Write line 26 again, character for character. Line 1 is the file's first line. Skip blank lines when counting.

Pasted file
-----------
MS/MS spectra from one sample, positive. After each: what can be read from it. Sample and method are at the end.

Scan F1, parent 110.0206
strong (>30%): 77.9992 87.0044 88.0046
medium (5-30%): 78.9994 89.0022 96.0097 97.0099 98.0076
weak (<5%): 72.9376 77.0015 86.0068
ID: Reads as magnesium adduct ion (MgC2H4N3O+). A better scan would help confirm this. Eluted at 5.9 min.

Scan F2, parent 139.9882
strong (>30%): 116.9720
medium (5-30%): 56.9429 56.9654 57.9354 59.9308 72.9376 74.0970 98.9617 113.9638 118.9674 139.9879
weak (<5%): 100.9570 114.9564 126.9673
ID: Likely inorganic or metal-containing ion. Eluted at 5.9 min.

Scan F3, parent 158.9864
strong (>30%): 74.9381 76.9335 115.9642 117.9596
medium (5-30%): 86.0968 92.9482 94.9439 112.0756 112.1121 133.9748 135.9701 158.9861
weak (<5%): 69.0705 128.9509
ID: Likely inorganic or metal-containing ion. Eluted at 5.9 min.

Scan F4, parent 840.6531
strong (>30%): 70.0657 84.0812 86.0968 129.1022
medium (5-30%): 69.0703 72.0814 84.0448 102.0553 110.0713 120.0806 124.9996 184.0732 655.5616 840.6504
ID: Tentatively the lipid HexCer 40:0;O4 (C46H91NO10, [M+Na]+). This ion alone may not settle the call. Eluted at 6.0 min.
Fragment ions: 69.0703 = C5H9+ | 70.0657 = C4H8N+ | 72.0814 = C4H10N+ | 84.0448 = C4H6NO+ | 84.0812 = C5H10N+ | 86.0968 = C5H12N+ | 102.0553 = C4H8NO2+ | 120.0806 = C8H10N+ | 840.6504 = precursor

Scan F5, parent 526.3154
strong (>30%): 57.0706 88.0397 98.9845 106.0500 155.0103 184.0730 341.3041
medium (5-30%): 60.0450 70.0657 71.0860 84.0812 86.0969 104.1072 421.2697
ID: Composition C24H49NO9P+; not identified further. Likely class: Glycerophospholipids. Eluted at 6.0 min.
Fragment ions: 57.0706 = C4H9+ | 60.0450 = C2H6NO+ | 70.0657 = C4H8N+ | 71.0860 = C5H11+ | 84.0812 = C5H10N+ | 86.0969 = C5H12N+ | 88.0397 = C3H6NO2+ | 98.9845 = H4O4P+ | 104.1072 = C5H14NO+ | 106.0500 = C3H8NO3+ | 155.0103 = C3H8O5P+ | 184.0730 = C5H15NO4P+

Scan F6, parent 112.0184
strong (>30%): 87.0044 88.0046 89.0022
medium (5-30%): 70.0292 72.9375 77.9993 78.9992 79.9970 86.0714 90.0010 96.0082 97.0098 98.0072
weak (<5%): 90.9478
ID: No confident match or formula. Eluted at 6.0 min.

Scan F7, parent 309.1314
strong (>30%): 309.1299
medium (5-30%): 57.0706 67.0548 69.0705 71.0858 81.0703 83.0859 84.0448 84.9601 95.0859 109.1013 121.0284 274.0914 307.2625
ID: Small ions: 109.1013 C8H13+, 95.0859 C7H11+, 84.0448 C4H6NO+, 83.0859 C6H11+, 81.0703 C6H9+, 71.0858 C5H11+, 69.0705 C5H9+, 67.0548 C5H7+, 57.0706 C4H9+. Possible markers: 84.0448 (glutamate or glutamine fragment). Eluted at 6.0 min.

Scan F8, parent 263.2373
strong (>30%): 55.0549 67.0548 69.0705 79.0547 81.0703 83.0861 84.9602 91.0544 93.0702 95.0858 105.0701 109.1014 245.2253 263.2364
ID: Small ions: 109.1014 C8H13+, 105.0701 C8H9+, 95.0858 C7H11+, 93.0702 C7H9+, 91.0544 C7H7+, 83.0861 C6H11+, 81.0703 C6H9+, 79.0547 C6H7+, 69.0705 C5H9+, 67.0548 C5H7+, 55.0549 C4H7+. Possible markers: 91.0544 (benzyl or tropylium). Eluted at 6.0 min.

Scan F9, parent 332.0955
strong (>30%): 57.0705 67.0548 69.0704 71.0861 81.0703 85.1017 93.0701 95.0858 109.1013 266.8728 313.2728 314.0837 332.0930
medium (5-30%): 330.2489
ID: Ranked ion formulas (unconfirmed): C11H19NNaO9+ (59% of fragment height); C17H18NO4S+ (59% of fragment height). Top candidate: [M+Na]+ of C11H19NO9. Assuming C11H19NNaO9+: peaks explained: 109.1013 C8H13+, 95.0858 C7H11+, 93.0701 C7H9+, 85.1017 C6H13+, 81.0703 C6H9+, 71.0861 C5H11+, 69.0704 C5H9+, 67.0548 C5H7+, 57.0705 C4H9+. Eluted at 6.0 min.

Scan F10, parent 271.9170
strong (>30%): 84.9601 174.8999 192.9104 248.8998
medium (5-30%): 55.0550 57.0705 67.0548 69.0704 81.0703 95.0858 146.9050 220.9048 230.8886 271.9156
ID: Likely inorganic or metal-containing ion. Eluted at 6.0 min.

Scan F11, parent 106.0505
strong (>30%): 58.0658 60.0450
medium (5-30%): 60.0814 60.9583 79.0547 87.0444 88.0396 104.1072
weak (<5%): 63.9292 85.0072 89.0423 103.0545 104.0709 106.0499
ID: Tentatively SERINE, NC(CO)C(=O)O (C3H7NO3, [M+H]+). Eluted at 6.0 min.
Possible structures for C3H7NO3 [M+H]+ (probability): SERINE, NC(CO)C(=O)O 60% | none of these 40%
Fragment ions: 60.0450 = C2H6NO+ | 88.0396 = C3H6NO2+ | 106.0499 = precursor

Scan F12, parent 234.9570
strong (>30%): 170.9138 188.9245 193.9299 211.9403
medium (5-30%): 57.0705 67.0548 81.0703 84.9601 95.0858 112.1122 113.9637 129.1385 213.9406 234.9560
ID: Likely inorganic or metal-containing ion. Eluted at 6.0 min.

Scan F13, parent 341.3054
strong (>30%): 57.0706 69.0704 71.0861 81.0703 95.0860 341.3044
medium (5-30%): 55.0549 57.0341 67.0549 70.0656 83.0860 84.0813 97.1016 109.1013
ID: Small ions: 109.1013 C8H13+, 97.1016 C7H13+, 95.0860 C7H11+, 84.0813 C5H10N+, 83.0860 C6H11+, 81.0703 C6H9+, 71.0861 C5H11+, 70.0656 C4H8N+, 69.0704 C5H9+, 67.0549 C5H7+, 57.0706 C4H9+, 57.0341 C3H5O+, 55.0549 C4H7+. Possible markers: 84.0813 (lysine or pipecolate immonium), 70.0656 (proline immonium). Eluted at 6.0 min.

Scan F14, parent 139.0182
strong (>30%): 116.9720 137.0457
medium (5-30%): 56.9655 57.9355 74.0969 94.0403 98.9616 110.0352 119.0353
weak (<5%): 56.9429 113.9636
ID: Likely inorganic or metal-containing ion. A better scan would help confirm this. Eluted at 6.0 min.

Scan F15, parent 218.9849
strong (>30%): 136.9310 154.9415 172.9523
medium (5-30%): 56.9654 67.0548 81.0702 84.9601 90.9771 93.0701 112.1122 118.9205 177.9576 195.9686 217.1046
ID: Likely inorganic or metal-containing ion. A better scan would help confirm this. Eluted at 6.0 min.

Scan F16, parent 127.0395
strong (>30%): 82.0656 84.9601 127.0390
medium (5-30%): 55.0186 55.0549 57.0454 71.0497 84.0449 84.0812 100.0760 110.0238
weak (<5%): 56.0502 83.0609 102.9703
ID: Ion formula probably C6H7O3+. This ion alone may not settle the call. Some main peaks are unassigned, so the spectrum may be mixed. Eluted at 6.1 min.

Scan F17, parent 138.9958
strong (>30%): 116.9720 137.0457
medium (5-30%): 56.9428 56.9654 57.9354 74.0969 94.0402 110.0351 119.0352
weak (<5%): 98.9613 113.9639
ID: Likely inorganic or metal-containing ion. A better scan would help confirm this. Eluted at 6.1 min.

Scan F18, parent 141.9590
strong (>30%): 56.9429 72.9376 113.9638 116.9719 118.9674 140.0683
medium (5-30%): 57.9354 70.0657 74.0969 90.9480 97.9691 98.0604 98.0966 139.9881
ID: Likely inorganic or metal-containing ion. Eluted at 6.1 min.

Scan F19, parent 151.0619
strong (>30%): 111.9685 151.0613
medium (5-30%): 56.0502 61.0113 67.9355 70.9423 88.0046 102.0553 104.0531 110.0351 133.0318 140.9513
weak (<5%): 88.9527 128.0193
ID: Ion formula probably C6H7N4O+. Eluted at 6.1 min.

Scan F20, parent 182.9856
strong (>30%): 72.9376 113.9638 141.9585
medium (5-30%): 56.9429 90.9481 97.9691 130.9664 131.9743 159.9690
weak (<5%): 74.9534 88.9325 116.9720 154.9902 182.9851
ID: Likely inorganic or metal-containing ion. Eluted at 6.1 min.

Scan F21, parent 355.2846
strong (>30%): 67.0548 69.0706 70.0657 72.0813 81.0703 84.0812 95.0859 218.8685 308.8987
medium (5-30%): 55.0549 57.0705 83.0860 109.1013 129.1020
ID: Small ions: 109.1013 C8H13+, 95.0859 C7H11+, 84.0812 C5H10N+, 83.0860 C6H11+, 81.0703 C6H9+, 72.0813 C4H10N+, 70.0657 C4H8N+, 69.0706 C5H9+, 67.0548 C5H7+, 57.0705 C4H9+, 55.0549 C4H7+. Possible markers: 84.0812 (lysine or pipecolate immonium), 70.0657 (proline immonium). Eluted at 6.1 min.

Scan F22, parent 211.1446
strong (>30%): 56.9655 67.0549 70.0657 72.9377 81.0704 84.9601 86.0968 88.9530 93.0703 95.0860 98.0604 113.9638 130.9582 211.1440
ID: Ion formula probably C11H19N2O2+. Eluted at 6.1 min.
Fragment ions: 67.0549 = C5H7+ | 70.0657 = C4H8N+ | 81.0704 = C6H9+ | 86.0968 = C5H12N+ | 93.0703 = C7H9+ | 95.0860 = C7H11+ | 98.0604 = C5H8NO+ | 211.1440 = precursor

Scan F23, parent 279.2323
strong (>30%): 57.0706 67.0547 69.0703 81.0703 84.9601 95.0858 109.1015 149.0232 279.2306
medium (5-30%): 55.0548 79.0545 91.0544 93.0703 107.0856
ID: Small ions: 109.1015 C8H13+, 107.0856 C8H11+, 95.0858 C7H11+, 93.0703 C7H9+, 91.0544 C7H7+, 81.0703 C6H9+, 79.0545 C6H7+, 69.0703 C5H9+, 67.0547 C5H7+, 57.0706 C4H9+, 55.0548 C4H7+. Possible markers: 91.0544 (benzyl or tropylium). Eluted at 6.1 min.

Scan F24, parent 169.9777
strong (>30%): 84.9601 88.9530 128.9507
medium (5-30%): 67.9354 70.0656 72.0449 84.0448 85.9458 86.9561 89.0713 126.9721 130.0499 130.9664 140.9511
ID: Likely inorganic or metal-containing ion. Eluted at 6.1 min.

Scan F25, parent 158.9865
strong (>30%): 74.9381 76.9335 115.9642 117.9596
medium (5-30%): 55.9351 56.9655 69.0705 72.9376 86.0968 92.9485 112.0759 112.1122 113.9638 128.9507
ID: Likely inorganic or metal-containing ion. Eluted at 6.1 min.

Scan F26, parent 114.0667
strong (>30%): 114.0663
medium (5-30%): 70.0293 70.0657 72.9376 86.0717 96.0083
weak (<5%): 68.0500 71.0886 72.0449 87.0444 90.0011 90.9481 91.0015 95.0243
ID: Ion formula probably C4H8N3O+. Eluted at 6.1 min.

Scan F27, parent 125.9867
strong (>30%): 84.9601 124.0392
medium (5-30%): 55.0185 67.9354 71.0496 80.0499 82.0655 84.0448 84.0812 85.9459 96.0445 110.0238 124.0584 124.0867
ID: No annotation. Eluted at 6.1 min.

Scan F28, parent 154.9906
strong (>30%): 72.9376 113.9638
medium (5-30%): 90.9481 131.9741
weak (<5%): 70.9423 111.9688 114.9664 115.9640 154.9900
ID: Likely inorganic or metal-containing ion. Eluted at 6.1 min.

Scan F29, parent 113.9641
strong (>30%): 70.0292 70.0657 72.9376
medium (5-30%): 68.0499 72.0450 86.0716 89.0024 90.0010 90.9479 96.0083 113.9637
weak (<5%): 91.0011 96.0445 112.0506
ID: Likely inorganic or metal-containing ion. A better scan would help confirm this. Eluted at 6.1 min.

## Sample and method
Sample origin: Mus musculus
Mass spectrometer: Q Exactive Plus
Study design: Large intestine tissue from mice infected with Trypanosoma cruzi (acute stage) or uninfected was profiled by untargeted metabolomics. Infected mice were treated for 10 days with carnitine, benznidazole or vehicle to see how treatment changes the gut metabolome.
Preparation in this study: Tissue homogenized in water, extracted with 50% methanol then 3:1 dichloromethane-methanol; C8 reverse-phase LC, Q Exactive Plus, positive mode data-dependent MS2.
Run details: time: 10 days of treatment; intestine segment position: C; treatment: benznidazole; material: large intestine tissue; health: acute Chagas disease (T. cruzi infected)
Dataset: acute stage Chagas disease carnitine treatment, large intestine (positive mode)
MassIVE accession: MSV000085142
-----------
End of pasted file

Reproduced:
Fragment ions: 57.0706 = C4H9+ | 60.0450 = C2H6NO+ | 70.0657 = C4H8N+ | 71.0860 = C5H11+ | 84.0812 = C5H10N+ | 86.0969 = C5H12N+ | 88.0397 = C3H6NO2+ | 98.9845 = H4O4P+ | 104.1072 = C5H14NO+ | 106.0500 = C3H8NO3+ | 155.0103 = C3H8O5P+ | 184.0730 = C5H15NO4P+